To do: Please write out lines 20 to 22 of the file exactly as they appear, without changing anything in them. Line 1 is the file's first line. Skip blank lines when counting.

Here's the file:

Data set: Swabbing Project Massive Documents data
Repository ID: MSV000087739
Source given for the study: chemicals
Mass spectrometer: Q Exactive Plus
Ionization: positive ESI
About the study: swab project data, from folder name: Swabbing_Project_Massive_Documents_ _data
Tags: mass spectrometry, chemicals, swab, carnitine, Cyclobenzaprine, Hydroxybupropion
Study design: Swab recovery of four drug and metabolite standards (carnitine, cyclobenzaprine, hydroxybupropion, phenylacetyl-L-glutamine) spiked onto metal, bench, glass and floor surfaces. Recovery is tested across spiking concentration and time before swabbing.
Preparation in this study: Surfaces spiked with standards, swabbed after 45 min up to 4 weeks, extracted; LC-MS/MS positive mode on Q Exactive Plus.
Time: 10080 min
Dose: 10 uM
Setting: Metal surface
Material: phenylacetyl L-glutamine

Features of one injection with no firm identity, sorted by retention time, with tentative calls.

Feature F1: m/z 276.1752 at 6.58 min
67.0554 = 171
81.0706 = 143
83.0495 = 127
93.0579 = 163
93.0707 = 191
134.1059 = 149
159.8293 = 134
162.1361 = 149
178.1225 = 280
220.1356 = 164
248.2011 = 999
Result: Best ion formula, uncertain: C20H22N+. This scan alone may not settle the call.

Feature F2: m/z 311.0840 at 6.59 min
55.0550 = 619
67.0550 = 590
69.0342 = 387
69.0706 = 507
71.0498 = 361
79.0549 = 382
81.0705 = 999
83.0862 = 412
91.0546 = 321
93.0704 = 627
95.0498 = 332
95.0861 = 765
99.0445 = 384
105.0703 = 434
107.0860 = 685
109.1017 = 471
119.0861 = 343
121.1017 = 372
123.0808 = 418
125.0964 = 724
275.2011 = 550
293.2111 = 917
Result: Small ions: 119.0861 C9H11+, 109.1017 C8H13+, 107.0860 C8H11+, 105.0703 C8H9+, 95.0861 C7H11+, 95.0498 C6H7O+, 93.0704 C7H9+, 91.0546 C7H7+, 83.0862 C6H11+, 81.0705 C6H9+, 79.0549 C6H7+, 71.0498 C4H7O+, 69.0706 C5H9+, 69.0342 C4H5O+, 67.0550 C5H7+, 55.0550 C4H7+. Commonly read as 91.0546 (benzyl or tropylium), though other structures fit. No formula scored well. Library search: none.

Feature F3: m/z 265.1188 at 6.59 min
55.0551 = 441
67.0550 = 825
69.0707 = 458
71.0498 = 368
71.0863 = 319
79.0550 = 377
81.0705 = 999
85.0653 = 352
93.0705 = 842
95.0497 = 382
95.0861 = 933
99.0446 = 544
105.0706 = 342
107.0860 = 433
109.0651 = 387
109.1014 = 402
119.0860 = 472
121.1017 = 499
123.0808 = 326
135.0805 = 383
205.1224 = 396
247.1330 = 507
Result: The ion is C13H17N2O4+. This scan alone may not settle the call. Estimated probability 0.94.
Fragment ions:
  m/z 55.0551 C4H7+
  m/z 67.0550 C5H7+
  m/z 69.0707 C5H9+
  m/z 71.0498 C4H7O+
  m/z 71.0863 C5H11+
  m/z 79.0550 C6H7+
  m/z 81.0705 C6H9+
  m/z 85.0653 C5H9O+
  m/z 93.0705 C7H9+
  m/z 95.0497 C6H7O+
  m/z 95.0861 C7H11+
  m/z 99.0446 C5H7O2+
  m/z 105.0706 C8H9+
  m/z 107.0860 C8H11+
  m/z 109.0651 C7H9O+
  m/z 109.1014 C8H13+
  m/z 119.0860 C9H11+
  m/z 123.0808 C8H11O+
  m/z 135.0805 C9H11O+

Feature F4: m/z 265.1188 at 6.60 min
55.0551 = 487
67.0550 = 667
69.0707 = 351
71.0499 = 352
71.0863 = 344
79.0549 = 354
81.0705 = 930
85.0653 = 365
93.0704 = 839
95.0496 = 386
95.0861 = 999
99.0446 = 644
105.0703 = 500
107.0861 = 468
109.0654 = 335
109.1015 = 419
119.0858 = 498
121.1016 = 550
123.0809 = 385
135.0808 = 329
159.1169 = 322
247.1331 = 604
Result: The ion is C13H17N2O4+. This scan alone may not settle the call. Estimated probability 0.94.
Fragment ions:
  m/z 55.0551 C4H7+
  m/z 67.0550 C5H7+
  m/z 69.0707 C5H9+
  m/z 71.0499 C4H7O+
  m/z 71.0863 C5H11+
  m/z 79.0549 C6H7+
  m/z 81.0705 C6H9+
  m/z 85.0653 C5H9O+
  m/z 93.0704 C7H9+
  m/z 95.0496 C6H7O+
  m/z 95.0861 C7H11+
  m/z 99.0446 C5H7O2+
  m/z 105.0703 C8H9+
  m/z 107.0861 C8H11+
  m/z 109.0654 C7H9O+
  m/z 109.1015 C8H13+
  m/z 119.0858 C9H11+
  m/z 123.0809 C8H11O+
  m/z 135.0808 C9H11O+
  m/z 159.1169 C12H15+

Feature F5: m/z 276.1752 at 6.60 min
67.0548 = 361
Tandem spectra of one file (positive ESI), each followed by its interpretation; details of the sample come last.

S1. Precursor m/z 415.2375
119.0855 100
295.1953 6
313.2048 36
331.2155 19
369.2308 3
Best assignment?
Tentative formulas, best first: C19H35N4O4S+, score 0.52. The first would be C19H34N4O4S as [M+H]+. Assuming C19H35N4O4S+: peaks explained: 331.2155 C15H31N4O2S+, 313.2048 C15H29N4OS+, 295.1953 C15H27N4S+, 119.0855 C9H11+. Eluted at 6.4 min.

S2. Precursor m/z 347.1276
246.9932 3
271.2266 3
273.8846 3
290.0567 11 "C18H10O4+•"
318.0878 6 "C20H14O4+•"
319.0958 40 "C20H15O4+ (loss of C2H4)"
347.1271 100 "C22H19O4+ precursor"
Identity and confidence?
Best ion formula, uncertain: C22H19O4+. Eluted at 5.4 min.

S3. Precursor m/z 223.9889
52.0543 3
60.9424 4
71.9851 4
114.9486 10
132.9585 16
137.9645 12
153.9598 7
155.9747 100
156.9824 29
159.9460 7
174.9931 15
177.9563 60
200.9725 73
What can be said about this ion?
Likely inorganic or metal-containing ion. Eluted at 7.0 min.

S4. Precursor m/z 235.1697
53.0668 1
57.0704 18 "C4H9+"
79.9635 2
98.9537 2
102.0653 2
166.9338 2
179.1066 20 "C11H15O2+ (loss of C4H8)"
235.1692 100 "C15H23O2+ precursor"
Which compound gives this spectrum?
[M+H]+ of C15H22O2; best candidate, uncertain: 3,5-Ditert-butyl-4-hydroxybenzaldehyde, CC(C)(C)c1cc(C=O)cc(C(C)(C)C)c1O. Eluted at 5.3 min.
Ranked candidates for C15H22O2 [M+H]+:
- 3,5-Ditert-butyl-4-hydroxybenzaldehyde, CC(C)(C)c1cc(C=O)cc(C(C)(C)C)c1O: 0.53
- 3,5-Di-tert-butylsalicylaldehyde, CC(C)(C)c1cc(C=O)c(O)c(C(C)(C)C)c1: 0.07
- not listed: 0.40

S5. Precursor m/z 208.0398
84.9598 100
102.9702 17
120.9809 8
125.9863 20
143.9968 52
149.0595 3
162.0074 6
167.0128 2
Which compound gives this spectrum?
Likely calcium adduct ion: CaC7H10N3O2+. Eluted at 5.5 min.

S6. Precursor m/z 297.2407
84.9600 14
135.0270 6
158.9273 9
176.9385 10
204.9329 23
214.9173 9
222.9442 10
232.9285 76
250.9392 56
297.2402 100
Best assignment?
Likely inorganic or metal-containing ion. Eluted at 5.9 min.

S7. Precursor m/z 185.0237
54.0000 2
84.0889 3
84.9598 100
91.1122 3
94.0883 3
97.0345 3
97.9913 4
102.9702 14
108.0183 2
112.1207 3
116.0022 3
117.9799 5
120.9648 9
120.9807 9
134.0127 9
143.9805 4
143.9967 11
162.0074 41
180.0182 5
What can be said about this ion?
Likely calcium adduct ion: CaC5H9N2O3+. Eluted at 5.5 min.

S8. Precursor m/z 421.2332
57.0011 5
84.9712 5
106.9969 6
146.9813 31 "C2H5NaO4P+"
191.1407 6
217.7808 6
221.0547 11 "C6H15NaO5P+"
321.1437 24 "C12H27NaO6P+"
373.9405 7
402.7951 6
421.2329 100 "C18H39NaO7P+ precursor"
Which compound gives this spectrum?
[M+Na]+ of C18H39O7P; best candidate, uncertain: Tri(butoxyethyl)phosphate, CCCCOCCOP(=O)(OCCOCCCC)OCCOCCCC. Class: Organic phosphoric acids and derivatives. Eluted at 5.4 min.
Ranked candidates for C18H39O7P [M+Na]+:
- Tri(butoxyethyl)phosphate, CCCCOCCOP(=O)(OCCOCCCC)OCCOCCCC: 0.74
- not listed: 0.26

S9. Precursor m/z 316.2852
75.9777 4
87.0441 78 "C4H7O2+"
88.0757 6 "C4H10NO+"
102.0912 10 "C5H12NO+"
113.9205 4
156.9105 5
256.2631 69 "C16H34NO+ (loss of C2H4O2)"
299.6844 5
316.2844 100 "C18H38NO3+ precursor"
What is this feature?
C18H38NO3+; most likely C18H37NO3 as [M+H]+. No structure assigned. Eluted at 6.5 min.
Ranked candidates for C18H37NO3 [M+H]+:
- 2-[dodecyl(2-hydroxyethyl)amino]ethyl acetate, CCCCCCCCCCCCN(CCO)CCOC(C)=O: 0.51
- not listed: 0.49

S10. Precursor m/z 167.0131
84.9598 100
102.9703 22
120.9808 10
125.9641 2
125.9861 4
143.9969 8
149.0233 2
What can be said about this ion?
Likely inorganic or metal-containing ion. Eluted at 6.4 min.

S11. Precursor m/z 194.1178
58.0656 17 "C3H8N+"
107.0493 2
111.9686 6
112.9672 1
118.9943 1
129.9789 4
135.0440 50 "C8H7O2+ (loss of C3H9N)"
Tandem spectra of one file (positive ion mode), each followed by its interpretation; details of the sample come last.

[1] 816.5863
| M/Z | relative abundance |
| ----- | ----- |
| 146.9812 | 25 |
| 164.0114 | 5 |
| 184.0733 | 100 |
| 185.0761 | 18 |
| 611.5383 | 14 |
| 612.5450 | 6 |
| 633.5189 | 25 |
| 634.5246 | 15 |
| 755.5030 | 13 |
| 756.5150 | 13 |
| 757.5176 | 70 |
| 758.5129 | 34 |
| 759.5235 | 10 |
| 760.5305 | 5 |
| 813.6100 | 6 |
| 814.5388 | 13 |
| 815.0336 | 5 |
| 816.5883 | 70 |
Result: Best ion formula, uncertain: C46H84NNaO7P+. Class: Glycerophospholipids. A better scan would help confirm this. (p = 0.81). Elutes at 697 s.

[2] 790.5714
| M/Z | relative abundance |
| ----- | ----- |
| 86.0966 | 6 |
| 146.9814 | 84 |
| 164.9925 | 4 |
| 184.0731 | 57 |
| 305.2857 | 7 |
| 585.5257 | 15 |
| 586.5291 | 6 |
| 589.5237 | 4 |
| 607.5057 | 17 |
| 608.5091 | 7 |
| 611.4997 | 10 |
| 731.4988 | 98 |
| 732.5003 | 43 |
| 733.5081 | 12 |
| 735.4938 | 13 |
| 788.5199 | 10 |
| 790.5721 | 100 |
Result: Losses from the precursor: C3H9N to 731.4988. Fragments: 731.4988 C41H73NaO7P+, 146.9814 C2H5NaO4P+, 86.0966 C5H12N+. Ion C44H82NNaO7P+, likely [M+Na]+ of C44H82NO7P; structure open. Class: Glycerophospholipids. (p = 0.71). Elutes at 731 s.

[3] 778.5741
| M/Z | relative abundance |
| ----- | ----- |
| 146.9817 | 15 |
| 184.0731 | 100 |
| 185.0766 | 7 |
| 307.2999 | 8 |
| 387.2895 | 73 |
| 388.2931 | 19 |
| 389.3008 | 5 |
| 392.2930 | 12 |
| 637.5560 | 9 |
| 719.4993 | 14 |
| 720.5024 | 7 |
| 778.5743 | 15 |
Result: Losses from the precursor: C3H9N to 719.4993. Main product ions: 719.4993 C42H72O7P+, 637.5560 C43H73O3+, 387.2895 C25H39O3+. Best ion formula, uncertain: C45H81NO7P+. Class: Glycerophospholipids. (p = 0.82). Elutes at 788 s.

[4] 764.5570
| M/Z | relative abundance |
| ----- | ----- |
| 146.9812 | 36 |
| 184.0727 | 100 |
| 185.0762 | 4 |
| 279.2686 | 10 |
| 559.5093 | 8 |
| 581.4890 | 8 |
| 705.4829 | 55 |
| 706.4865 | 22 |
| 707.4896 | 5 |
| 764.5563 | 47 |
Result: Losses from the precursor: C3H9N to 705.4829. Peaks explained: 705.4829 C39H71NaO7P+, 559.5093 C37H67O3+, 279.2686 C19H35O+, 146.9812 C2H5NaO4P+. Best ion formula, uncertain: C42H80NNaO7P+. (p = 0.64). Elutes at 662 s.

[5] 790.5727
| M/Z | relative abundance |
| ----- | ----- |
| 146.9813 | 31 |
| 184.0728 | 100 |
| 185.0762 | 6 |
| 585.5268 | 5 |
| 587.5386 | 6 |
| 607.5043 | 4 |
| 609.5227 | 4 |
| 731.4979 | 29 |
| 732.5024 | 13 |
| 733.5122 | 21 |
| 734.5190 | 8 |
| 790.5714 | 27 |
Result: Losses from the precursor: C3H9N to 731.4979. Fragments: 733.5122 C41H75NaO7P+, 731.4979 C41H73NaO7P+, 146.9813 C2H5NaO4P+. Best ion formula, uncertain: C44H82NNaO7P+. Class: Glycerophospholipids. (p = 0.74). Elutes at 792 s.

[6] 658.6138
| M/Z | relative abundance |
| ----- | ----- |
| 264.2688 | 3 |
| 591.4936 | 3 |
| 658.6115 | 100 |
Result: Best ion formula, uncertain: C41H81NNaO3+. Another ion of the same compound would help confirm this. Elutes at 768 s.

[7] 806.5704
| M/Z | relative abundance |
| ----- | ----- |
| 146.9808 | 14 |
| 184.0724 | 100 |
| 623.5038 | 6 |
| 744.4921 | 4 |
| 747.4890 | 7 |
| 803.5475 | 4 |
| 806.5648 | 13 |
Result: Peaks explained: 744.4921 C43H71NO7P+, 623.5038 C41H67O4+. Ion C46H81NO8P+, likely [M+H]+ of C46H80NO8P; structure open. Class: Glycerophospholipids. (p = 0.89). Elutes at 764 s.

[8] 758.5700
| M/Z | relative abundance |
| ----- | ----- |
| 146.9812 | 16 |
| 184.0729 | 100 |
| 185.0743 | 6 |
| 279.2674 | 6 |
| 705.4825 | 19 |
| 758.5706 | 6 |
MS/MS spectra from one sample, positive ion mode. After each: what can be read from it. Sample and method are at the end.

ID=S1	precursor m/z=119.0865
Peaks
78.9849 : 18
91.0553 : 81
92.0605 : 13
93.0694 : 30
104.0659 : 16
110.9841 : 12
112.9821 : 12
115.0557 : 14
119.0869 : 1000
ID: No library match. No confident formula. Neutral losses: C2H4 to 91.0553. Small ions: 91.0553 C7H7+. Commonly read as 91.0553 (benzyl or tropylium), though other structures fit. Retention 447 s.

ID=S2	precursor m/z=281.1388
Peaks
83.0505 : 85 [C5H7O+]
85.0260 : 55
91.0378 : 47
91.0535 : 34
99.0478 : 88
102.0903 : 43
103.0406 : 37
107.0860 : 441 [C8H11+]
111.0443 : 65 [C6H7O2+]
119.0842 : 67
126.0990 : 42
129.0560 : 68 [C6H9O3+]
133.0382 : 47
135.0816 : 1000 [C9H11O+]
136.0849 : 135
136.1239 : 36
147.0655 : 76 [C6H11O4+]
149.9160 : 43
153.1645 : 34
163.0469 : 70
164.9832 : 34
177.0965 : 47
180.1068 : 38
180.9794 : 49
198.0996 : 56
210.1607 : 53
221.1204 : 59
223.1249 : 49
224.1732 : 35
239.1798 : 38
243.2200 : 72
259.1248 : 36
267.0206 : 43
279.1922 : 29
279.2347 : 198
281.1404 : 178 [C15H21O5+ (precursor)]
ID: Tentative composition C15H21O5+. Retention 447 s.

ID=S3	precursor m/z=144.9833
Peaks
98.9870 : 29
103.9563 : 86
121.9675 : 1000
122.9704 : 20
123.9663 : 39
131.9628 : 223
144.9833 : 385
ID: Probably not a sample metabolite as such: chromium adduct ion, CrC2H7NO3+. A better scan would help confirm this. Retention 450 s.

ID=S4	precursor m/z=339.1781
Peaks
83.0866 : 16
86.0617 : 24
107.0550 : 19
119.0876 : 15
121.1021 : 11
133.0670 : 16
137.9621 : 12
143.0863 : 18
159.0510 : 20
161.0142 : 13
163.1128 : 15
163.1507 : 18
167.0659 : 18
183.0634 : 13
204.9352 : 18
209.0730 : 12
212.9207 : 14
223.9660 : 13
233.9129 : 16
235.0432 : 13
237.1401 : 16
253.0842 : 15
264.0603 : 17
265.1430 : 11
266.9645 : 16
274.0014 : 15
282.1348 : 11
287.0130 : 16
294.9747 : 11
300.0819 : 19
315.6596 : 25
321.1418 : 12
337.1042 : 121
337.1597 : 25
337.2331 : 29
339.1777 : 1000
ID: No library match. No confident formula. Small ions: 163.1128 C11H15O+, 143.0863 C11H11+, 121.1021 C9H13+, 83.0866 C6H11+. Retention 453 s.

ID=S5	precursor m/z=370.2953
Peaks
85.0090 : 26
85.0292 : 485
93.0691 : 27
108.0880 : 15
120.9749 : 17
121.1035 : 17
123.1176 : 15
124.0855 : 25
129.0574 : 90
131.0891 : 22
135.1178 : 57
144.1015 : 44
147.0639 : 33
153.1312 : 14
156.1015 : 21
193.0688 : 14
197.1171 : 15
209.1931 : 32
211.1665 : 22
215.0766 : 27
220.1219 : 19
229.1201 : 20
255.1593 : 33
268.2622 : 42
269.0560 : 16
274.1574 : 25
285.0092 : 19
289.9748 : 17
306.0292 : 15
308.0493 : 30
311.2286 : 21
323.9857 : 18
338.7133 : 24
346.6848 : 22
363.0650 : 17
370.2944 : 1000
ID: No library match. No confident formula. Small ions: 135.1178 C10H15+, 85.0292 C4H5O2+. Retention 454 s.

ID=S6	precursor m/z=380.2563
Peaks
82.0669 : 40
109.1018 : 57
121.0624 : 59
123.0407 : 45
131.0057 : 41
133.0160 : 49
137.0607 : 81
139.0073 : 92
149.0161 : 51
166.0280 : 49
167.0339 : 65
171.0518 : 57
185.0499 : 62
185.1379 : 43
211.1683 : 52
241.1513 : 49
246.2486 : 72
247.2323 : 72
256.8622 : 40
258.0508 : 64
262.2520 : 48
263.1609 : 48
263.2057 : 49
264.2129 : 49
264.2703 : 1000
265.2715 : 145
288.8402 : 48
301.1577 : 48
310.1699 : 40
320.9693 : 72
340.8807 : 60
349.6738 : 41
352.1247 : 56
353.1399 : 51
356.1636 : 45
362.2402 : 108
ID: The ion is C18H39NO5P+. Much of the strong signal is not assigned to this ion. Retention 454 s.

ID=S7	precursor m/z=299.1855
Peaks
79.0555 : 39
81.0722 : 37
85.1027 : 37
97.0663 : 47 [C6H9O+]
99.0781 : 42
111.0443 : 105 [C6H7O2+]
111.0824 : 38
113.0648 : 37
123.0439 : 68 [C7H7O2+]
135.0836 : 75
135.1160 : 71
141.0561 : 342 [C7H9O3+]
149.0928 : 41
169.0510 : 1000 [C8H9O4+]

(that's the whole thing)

93.0707 = 191
134.1059 = 149
159.8293 = 134